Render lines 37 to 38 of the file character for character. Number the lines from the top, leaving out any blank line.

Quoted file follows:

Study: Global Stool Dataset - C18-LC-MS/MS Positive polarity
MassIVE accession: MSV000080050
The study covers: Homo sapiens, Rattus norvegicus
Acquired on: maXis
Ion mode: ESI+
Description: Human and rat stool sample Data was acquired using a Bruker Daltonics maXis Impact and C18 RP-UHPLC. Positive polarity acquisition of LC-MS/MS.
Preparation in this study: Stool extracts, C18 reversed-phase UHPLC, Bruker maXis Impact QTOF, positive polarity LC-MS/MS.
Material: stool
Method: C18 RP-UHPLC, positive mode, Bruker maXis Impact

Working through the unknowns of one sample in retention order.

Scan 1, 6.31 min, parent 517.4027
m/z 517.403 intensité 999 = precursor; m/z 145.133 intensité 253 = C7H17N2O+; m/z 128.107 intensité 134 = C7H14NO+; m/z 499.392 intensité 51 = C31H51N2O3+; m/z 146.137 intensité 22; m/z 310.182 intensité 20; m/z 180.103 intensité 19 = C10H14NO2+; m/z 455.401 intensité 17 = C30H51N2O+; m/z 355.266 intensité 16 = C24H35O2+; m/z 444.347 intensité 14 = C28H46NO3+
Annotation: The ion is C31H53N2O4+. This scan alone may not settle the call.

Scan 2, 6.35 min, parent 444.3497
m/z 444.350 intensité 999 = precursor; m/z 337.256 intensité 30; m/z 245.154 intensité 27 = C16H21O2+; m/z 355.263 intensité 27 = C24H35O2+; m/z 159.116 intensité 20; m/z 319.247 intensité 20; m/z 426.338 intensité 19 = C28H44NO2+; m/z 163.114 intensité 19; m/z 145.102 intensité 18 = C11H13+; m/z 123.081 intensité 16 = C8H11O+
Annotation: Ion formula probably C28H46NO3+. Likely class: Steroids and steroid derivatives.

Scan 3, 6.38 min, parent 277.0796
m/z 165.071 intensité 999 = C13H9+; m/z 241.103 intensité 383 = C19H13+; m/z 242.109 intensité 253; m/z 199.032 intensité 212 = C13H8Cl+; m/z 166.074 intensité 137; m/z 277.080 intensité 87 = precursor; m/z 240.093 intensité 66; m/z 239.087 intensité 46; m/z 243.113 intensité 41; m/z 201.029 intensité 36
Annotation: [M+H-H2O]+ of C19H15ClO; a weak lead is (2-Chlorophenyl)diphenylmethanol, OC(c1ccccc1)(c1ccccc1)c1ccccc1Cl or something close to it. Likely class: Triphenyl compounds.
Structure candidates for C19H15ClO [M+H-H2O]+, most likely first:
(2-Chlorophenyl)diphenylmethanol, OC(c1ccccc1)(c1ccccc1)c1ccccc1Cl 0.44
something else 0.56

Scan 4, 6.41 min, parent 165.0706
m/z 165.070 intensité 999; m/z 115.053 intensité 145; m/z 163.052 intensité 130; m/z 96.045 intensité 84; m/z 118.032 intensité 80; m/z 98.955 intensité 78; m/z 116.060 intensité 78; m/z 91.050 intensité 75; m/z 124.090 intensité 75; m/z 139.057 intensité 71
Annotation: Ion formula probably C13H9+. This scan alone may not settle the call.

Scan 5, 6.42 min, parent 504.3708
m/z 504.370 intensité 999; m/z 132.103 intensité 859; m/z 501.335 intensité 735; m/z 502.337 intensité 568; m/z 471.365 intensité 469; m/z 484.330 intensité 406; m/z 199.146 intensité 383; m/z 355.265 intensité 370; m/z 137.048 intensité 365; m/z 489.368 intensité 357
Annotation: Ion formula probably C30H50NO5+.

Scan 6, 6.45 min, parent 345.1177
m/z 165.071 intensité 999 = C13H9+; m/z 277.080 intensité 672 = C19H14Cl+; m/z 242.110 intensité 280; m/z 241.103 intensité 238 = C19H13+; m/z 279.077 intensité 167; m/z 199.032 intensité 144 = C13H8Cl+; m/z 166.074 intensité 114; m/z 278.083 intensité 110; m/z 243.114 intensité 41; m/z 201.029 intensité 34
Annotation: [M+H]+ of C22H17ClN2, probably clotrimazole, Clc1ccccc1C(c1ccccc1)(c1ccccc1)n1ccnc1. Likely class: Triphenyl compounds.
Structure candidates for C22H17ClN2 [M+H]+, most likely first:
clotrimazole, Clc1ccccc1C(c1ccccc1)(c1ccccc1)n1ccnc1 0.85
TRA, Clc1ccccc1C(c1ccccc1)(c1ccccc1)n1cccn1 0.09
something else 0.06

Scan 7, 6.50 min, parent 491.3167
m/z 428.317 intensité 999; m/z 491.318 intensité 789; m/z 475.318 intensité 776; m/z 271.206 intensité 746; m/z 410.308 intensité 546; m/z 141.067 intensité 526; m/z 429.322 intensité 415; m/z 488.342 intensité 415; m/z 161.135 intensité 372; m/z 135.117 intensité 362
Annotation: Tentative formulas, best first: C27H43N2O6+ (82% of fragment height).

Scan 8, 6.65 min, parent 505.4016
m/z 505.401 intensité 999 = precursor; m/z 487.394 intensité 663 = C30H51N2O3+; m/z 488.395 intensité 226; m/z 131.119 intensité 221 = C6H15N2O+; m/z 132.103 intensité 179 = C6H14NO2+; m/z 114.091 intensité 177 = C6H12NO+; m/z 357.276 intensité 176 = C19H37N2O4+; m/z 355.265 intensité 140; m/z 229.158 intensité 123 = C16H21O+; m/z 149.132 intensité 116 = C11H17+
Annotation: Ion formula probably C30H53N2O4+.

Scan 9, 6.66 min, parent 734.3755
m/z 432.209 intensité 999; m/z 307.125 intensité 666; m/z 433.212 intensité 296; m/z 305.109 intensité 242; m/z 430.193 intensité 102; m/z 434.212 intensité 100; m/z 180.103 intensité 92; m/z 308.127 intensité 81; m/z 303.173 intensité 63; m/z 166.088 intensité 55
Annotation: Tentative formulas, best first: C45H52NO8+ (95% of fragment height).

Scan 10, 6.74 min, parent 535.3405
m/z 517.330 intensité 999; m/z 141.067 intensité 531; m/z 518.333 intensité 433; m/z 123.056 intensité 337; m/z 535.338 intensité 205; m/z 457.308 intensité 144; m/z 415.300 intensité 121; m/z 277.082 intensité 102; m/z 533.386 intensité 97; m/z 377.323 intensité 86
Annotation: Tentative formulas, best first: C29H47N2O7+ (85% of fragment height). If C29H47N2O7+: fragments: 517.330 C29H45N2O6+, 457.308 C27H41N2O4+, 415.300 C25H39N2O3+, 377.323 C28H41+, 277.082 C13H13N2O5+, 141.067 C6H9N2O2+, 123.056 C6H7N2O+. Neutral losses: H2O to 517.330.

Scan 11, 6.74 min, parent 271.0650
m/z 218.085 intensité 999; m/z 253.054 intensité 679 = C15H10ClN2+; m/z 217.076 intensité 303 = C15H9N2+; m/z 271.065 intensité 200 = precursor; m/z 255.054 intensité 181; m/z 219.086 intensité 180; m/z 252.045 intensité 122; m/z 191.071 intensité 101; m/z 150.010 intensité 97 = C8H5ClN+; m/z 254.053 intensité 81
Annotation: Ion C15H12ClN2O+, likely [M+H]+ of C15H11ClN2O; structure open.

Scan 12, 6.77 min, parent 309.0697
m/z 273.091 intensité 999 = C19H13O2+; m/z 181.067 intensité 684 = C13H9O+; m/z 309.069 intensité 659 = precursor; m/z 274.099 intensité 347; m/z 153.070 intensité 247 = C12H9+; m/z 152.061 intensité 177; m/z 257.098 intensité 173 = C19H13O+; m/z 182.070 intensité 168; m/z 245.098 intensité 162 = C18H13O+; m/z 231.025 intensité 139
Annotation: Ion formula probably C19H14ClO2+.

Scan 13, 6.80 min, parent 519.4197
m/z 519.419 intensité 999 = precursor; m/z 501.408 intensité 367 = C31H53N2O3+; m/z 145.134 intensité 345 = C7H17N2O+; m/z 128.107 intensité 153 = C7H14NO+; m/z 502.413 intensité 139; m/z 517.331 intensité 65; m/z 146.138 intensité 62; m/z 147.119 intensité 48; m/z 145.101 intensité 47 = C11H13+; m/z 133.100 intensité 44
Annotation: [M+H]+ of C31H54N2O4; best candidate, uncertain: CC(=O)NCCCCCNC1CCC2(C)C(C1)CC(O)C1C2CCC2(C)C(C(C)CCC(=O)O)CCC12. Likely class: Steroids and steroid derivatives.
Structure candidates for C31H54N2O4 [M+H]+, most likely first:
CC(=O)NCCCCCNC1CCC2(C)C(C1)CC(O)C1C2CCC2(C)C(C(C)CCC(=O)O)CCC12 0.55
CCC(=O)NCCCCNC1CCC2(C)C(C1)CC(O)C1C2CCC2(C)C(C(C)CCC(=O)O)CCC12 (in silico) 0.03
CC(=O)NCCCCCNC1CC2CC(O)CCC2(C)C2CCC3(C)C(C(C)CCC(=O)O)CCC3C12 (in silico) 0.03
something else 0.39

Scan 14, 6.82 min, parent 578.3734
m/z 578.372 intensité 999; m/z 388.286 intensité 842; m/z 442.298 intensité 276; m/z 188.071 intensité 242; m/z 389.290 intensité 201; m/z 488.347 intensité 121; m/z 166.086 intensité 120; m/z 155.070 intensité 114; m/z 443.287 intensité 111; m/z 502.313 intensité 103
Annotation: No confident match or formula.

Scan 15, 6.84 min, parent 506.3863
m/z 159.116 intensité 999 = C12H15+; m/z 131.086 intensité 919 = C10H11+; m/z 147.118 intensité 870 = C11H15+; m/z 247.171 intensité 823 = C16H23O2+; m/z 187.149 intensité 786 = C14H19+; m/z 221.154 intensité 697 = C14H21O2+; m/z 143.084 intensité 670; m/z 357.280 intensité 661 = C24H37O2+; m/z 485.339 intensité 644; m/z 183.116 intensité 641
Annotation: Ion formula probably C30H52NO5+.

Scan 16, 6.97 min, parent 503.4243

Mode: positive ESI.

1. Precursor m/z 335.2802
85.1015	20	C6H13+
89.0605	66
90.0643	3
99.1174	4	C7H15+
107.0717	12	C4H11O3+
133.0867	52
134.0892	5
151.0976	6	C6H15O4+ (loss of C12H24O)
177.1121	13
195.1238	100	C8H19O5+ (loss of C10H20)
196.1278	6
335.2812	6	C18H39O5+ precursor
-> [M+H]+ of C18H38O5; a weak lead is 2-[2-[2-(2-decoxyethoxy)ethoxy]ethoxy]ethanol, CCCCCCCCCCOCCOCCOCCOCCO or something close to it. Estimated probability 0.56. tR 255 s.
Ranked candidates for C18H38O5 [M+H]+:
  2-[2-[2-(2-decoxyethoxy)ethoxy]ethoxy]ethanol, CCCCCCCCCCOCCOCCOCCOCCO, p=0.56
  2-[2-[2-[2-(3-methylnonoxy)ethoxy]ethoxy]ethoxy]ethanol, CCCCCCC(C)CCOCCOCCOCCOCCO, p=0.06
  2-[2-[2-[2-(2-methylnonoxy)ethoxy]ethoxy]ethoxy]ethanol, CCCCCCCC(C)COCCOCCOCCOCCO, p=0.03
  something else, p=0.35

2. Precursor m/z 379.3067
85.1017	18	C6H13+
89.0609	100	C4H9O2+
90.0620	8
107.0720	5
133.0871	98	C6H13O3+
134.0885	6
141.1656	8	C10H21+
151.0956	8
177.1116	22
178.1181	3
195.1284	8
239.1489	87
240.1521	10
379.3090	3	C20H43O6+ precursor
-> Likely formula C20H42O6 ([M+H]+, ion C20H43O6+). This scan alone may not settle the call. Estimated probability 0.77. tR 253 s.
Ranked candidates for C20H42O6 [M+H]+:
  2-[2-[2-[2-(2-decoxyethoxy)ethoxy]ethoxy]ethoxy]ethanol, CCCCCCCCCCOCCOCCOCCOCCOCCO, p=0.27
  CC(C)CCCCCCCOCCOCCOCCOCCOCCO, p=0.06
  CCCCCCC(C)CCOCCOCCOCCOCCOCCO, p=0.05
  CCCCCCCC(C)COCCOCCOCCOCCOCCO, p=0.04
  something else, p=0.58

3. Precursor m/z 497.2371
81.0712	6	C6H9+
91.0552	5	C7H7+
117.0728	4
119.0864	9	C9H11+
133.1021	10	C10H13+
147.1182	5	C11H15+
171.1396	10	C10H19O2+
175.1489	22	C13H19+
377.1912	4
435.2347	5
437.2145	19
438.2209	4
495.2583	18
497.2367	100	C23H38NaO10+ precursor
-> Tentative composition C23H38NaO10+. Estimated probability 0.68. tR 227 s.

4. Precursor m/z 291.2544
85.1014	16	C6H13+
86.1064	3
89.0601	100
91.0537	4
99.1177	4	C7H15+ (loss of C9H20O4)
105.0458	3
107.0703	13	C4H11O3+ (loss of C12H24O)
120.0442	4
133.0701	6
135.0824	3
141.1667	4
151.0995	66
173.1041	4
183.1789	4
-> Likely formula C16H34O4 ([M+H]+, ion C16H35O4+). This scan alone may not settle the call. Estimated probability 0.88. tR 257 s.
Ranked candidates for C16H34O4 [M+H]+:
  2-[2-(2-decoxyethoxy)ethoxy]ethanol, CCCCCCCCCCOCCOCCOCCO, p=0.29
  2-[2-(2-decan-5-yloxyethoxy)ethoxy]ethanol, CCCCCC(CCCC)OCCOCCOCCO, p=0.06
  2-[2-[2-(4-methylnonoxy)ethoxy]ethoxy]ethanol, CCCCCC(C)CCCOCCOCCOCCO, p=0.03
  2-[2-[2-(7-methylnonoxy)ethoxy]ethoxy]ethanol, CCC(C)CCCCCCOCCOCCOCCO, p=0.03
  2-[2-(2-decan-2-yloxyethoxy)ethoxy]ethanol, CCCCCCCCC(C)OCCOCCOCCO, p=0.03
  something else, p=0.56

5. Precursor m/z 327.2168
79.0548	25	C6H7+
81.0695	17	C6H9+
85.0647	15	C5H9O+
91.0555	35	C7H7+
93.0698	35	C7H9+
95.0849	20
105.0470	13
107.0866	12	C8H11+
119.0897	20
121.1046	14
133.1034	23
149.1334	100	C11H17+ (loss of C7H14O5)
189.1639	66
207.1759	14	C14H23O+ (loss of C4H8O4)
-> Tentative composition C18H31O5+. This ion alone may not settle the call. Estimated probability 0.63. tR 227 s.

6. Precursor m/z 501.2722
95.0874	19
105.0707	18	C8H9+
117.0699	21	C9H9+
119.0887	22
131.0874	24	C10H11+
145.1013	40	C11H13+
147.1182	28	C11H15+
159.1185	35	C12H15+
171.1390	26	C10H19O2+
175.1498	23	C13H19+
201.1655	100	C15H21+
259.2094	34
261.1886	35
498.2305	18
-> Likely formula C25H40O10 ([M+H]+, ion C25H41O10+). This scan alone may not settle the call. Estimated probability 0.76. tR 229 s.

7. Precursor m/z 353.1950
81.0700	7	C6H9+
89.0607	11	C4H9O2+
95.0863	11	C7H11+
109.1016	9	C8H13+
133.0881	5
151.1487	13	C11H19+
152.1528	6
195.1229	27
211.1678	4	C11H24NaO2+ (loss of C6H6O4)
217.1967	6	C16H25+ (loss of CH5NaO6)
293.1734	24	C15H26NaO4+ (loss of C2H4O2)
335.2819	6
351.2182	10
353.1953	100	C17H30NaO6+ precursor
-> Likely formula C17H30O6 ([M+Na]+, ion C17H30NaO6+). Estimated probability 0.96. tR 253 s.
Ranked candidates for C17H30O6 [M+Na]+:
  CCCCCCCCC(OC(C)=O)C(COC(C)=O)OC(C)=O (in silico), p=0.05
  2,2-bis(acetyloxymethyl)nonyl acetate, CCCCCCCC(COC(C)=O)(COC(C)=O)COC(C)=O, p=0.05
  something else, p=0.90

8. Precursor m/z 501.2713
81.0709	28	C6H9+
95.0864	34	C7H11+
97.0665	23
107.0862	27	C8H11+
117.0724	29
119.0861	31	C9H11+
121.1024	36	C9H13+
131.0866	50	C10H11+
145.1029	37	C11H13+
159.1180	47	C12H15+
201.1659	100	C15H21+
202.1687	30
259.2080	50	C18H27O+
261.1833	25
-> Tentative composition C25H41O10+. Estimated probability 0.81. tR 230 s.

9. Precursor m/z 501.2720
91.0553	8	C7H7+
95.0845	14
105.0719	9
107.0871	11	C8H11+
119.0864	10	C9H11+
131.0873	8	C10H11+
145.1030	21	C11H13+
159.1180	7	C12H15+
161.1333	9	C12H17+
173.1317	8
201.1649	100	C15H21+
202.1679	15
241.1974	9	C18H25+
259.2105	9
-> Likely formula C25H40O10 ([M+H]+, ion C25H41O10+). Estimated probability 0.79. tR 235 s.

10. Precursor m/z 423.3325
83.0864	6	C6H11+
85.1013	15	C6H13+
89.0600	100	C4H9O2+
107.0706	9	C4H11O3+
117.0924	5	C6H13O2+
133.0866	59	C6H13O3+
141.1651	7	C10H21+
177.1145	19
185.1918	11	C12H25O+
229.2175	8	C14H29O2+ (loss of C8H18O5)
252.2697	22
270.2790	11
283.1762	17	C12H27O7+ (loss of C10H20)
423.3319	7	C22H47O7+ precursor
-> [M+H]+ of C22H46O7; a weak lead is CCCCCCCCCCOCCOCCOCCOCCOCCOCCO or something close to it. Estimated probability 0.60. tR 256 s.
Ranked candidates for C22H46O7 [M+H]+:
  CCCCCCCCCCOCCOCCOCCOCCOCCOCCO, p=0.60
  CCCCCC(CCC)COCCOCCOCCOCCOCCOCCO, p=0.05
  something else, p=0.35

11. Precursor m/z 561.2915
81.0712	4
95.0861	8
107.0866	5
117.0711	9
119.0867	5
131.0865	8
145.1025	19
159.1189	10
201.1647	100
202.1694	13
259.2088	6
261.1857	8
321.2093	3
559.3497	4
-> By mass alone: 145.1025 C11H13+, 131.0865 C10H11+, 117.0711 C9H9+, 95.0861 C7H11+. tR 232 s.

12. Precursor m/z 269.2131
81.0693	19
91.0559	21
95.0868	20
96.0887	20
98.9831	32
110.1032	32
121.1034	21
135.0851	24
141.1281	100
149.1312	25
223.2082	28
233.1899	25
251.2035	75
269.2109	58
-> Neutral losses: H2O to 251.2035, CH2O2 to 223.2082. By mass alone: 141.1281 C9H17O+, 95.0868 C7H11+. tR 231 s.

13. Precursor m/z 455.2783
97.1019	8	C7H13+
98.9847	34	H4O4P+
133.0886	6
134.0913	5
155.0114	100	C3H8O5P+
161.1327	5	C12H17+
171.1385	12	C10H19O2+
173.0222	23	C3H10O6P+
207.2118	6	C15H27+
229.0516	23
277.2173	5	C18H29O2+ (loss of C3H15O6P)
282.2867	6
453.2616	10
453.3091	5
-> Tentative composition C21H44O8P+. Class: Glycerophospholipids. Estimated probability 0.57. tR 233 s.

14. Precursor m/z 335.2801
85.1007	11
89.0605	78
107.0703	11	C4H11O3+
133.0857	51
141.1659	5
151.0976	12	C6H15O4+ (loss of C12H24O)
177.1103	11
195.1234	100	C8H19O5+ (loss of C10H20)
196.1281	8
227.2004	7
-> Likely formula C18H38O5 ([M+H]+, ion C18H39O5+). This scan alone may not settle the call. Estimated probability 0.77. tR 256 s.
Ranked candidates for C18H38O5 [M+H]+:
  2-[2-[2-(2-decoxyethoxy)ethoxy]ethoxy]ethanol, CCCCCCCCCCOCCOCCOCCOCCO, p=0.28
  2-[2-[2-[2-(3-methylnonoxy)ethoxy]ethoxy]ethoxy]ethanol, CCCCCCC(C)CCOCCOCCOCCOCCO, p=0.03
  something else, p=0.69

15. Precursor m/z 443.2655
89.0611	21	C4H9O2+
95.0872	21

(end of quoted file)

m/z 428.317 intensité 999; m/z 491.318 intensité 789; m/z 475.318 intensité 776; m/z 271.206 intensité 746; m/z 410.308 intensité 546; m/z 141.067 intensité 526; m/z 429.322 intensité 415; m/z 488.342 intensité 415; m/z 161.135 intensité 372; m/z 135.117 intensité 362
Annotation: Tentative formulas, best first: C27H43N2O6+ (82% of fragment height).